Beware the quiet man, for when others speak, he plots. Buffalo singer/songwriter with an overflow of empathy, Ian McCuen, has just completed the final step of his greatly laid plans. Volume three of Songs of Fleeting Permanence has been released. The thirty-three song collection spans three separate releases , and chronicles a period in McCuen’s life where isolation lead to great reflection and self-discovery.
The album begins with the track “Buried at Sea.” A strummed chord progression played on acoustic guitar drives the song, which starts stripped down until other elements are artfully added to the mix. McCuen’s signature vocal styling, which register above a whisper but pack enough diction and emphasis to level a room, cut straight to the chase. The first lyric, “I went looking for myself/Descended straight into hell,” is as wildly creative as it is poetic, scary, and enticing. As the track progresses a piano and cello are added. Both bolster the emotion behind the song, and elevate the message, which comes across as a man who has come to terms with his unpleasant fate. McCuen sings the chorus line, “There’s nothing left for me/Bury me at sea.”
Track two, the moderately fast paced “Don’t,” has McCuen in full folk mode. Finger plucked guitar and what seems to be a hint of a banjo race along and give off a scent that smells deliciously similar to that of Edward Sharpe and the Magnetic Zeros. The song is a call for justice. McCuen takes a personal stand against someone who no longer has the right to dictate his moods, like a relationship that has gone belly-up. Through the lyric, “I’m not a puzzle you can try to solve,” it appears that McCuen has realized his best interests are not what another person wants for him. What more can he say to them then, “Don’t.”
It is quite obvious that the period of time that allowed McCuen to reflect on himself also brought up feelings of despair. On the track, “Giving Up,” McCuen once again puts pleasantries aside and cuts to the heart of the matter at hand. “Disengage until its finally too late/Try to do too much to over compensate,” pull no punches. It pinpoints his headspace and emotional state during that period. Musically, the track is served with McCuen’s beautiful guitar playing and light hints of piano. McCuen wields subtlety as a powerful weapon. Not a single note is out of place or misused.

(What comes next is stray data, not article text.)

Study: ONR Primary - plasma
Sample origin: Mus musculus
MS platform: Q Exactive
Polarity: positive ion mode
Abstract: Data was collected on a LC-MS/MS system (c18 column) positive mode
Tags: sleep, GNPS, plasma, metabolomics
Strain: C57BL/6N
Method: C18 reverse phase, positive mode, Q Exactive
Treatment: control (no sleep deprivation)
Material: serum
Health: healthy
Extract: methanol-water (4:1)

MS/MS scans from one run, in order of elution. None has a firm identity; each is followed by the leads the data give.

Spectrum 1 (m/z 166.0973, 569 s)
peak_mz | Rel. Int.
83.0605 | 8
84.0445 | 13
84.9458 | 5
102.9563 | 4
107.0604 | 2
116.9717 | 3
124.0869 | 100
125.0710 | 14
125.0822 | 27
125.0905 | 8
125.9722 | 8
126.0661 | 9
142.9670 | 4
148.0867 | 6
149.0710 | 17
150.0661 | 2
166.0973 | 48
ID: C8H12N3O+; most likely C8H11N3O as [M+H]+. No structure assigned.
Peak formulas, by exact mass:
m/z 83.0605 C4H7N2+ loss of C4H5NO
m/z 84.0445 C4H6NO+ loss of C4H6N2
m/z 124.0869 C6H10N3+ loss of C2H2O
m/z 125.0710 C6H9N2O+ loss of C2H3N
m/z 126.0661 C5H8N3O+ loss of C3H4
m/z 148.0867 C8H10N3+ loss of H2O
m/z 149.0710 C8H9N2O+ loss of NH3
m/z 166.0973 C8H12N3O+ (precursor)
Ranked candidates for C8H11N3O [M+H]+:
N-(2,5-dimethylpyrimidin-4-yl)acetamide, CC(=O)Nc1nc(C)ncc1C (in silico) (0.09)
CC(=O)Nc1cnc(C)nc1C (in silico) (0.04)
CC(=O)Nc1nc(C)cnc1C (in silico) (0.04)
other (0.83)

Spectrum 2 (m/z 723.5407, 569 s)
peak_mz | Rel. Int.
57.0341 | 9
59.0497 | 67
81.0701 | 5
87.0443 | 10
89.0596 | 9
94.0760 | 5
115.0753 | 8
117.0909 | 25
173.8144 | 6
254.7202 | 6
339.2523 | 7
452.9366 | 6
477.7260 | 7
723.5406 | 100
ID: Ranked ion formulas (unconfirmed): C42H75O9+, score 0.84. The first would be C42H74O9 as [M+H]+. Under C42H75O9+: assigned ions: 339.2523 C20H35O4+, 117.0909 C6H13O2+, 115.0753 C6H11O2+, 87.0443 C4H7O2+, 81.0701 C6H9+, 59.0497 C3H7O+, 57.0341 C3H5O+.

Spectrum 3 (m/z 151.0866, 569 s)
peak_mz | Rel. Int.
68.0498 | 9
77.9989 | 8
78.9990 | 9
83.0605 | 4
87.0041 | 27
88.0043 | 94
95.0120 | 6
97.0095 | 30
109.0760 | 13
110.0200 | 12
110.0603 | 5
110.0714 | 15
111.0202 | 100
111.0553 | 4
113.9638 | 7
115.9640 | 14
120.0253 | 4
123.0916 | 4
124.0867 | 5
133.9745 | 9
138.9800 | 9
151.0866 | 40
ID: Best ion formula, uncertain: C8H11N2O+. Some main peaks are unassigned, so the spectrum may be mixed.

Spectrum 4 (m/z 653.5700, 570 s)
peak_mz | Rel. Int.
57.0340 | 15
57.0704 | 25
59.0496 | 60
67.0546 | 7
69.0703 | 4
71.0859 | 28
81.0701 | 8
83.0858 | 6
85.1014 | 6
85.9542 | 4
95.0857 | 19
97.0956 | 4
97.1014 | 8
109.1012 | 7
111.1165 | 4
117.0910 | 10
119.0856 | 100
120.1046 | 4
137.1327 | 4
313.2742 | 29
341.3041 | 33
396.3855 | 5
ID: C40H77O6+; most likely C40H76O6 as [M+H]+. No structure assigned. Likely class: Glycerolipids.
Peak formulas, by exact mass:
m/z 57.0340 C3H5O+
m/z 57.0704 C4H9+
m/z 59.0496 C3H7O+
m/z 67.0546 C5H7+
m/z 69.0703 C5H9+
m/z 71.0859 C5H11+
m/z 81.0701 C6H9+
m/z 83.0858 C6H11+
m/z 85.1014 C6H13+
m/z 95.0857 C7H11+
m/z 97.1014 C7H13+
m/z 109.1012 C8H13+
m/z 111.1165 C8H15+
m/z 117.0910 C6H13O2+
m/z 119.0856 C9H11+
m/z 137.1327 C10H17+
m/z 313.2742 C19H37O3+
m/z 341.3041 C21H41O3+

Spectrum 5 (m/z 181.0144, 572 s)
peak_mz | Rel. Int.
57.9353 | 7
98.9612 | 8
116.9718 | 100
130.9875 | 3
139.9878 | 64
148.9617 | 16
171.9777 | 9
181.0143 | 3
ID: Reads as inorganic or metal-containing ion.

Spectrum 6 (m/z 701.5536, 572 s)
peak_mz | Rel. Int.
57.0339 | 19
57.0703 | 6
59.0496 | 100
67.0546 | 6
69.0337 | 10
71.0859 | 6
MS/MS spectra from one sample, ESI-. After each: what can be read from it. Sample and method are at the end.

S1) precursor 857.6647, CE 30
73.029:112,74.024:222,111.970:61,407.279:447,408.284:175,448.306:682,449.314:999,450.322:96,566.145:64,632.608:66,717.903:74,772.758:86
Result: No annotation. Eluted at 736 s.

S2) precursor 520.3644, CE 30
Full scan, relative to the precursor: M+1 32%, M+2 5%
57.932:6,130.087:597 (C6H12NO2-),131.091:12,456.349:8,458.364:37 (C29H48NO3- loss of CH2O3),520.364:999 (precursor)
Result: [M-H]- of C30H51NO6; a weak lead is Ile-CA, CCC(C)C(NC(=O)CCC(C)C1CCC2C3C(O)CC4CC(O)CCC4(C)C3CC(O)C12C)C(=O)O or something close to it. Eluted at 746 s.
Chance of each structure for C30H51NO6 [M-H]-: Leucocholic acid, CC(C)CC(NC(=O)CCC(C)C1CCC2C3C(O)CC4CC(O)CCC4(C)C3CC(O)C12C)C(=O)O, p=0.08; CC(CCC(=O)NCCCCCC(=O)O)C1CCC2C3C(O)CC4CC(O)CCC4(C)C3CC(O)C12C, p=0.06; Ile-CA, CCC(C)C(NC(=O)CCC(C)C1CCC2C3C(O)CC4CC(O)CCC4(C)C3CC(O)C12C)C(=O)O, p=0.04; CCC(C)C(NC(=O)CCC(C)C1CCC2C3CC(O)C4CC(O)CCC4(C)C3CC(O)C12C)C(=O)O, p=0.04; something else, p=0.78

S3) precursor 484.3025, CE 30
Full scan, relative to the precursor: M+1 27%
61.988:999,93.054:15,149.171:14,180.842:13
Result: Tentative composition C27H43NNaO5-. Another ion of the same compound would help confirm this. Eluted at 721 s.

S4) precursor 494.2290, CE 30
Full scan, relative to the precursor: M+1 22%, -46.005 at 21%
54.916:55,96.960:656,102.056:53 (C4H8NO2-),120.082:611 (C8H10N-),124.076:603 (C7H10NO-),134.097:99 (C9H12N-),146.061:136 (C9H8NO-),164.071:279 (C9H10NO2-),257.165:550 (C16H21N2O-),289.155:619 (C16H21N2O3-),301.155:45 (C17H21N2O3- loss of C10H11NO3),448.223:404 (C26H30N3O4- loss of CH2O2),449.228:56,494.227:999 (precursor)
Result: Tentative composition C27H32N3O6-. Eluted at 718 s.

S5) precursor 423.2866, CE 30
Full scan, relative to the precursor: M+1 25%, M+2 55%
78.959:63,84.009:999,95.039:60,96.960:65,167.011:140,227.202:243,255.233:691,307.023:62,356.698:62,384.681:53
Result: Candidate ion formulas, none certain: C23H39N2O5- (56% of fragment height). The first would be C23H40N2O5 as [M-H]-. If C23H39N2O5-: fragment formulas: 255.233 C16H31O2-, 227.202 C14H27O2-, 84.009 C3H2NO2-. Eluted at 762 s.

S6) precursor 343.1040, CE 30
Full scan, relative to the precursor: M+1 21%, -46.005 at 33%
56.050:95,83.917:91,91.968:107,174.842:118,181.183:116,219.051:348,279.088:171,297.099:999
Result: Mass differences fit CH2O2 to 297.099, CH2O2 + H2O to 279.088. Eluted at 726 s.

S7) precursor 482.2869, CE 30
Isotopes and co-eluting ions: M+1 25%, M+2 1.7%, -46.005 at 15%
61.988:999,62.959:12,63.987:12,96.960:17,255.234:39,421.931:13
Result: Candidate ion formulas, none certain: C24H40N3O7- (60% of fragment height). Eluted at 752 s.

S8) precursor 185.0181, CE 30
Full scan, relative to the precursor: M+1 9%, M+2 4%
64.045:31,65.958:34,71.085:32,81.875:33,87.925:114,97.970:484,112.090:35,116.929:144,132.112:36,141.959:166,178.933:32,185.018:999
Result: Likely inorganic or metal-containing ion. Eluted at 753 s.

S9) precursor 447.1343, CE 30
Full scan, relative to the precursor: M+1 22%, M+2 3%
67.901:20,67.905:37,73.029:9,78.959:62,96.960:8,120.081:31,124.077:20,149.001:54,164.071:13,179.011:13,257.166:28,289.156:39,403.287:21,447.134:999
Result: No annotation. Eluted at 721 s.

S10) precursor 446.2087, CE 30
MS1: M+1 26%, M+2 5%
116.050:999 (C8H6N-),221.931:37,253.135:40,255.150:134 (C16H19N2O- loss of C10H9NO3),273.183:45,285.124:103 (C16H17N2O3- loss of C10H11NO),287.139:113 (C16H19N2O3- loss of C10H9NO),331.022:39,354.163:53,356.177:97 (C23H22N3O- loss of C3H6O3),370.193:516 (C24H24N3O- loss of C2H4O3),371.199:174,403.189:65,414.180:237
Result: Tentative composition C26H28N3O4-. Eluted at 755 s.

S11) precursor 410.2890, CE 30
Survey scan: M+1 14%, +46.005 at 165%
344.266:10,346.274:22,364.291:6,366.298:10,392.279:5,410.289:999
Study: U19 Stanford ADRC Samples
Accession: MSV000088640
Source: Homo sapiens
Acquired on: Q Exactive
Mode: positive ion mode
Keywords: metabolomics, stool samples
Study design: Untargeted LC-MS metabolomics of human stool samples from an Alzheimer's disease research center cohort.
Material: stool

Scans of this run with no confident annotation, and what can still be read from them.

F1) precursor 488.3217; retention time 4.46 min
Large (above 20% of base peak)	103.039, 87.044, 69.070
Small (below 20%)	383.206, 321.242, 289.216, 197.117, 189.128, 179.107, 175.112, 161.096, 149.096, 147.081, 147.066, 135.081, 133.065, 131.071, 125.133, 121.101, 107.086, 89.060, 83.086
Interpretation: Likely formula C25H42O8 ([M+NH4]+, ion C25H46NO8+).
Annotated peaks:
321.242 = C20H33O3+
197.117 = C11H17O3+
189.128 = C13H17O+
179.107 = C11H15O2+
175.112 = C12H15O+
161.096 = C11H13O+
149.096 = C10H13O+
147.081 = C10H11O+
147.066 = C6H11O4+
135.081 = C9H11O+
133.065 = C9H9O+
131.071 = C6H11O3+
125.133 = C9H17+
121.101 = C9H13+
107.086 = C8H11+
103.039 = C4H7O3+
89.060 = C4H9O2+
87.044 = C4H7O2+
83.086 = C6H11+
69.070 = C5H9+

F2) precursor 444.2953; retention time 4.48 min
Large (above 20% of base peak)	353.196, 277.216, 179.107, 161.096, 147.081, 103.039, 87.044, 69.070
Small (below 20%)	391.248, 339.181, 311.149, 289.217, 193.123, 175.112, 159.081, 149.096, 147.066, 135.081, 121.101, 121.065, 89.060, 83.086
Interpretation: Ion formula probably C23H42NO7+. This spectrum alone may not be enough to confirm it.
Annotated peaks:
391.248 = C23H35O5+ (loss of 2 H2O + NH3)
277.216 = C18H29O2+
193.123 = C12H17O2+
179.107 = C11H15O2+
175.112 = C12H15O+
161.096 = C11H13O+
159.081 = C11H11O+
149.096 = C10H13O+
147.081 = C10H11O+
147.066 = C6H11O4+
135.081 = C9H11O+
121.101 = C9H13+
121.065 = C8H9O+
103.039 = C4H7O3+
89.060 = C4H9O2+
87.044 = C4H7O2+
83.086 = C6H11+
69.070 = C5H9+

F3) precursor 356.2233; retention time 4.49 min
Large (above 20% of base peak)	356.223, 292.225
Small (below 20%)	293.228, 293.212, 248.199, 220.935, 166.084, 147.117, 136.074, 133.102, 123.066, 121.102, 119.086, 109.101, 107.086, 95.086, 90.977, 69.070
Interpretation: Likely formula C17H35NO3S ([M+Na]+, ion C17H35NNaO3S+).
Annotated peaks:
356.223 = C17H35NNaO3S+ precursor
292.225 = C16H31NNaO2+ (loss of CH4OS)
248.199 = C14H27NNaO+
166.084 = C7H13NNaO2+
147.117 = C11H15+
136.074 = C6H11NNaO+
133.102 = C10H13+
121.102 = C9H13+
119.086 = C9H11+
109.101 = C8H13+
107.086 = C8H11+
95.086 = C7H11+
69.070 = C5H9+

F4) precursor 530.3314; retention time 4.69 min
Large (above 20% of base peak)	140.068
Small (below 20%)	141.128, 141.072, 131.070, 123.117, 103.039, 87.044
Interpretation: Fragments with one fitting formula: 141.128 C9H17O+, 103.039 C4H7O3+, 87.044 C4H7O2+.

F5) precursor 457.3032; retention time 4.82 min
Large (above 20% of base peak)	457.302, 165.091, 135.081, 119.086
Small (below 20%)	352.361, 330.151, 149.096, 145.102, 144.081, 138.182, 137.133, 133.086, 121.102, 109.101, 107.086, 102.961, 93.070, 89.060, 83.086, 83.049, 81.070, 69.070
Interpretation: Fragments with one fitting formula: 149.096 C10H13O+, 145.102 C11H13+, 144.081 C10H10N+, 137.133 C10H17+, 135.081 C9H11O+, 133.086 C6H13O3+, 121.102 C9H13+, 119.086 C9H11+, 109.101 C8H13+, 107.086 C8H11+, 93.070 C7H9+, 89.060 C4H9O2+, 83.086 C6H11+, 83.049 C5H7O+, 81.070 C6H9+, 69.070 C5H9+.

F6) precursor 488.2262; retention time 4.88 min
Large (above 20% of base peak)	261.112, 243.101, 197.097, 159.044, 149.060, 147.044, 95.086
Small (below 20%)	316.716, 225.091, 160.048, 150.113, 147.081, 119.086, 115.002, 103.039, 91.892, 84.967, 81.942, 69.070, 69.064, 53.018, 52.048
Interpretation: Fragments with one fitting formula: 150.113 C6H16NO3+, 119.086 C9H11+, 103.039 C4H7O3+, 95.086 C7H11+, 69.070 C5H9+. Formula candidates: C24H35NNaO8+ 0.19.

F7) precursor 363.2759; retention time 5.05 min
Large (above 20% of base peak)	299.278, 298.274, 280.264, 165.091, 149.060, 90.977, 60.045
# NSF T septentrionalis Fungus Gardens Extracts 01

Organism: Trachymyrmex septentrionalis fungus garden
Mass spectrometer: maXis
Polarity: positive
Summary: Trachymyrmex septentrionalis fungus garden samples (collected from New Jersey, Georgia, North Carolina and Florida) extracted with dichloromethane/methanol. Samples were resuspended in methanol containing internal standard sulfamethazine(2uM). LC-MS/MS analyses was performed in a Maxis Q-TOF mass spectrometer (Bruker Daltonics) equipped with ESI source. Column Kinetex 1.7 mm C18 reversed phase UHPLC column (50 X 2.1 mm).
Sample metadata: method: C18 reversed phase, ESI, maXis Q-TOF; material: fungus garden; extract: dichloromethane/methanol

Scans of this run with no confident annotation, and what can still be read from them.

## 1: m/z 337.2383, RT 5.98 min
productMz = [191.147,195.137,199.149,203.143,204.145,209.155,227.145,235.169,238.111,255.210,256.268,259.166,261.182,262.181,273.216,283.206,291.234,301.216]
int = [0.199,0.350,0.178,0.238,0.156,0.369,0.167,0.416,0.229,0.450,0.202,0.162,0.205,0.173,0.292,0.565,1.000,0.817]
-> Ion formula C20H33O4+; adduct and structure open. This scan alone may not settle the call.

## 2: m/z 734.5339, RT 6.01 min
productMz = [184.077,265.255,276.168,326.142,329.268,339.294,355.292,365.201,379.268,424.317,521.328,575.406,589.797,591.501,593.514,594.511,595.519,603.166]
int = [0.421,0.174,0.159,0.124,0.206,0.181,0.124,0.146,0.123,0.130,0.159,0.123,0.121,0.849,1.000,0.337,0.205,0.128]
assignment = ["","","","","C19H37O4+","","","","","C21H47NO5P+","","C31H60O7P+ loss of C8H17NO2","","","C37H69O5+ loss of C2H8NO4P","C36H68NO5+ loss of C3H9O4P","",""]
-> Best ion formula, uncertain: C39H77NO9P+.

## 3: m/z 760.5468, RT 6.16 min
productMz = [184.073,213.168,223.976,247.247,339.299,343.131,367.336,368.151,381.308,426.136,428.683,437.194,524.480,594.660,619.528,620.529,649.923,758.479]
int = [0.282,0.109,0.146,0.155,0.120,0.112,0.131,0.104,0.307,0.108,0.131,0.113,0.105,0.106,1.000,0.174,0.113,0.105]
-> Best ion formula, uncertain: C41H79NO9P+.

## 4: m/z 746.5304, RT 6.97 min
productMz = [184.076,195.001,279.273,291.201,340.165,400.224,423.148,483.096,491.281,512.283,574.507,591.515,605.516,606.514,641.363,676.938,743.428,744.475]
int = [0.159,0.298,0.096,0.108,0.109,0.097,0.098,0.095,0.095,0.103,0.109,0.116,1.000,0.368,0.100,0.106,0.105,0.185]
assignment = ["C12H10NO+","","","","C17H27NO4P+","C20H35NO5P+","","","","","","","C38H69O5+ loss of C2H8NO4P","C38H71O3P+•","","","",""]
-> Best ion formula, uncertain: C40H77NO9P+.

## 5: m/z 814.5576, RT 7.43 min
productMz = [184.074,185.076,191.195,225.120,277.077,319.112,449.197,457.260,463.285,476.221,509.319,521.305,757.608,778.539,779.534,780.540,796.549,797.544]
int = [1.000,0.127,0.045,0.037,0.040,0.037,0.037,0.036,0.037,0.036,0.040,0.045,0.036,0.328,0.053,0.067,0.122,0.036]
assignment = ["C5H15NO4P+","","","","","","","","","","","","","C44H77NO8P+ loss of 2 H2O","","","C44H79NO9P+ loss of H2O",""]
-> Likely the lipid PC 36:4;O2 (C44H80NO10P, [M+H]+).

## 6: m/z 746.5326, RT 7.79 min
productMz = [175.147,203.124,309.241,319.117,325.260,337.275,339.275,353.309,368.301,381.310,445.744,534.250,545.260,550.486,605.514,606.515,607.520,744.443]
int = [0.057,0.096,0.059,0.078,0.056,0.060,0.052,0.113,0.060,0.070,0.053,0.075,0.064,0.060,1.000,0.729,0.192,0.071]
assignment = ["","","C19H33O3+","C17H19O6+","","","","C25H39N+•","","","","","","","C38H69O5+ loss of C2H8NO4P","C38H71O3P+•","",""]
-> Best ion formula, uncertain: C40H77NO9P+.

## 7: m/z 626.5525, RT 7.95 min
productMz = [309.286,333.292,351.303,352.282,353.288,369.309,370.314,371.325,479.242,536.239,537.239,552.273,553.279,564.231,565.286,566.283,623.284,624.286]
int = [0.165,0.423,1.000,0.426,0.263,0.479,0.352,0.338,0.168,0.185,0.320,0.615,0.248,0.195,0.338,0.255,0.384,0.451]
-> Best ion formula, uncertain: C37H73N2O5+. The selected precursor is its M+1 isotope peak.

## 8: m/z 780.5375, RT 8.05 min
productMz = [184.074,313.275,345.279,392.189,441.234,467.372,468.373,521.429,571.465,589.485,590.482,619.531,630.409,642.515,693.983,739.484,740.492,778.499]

As with every tunnel, there is a light at the end. McCuen’s wink and nod comes at the very end of the album with the track “Trying.” Again, simple and stripped down, the song delivers no false-pretenses, but revels in the fact that becoming better is a possibility. “I’m trying to be/a little bit better/ Theres still work to be done/I’m not done yet,” are the very last words sung by McCuen on his last installment of Fleeting Songs…, and even though he takes the listener on a wild ride of human emotions, he leaves us with hope for the future.
On a whole, Fleeting Songs of Permanence vol III highlights McCuen’s unique style and approach to creativity. Stripped down and bare, McCuen opens up, at times out of shear self-preservation, and lets the listener in to a world that is not perfect, safe, and joyful, but is honest, real, and fearless. It seems that McCuen has used music as an outlet to heal, and we can only be grateful that he has held up his process for others to use as a way to better themselves.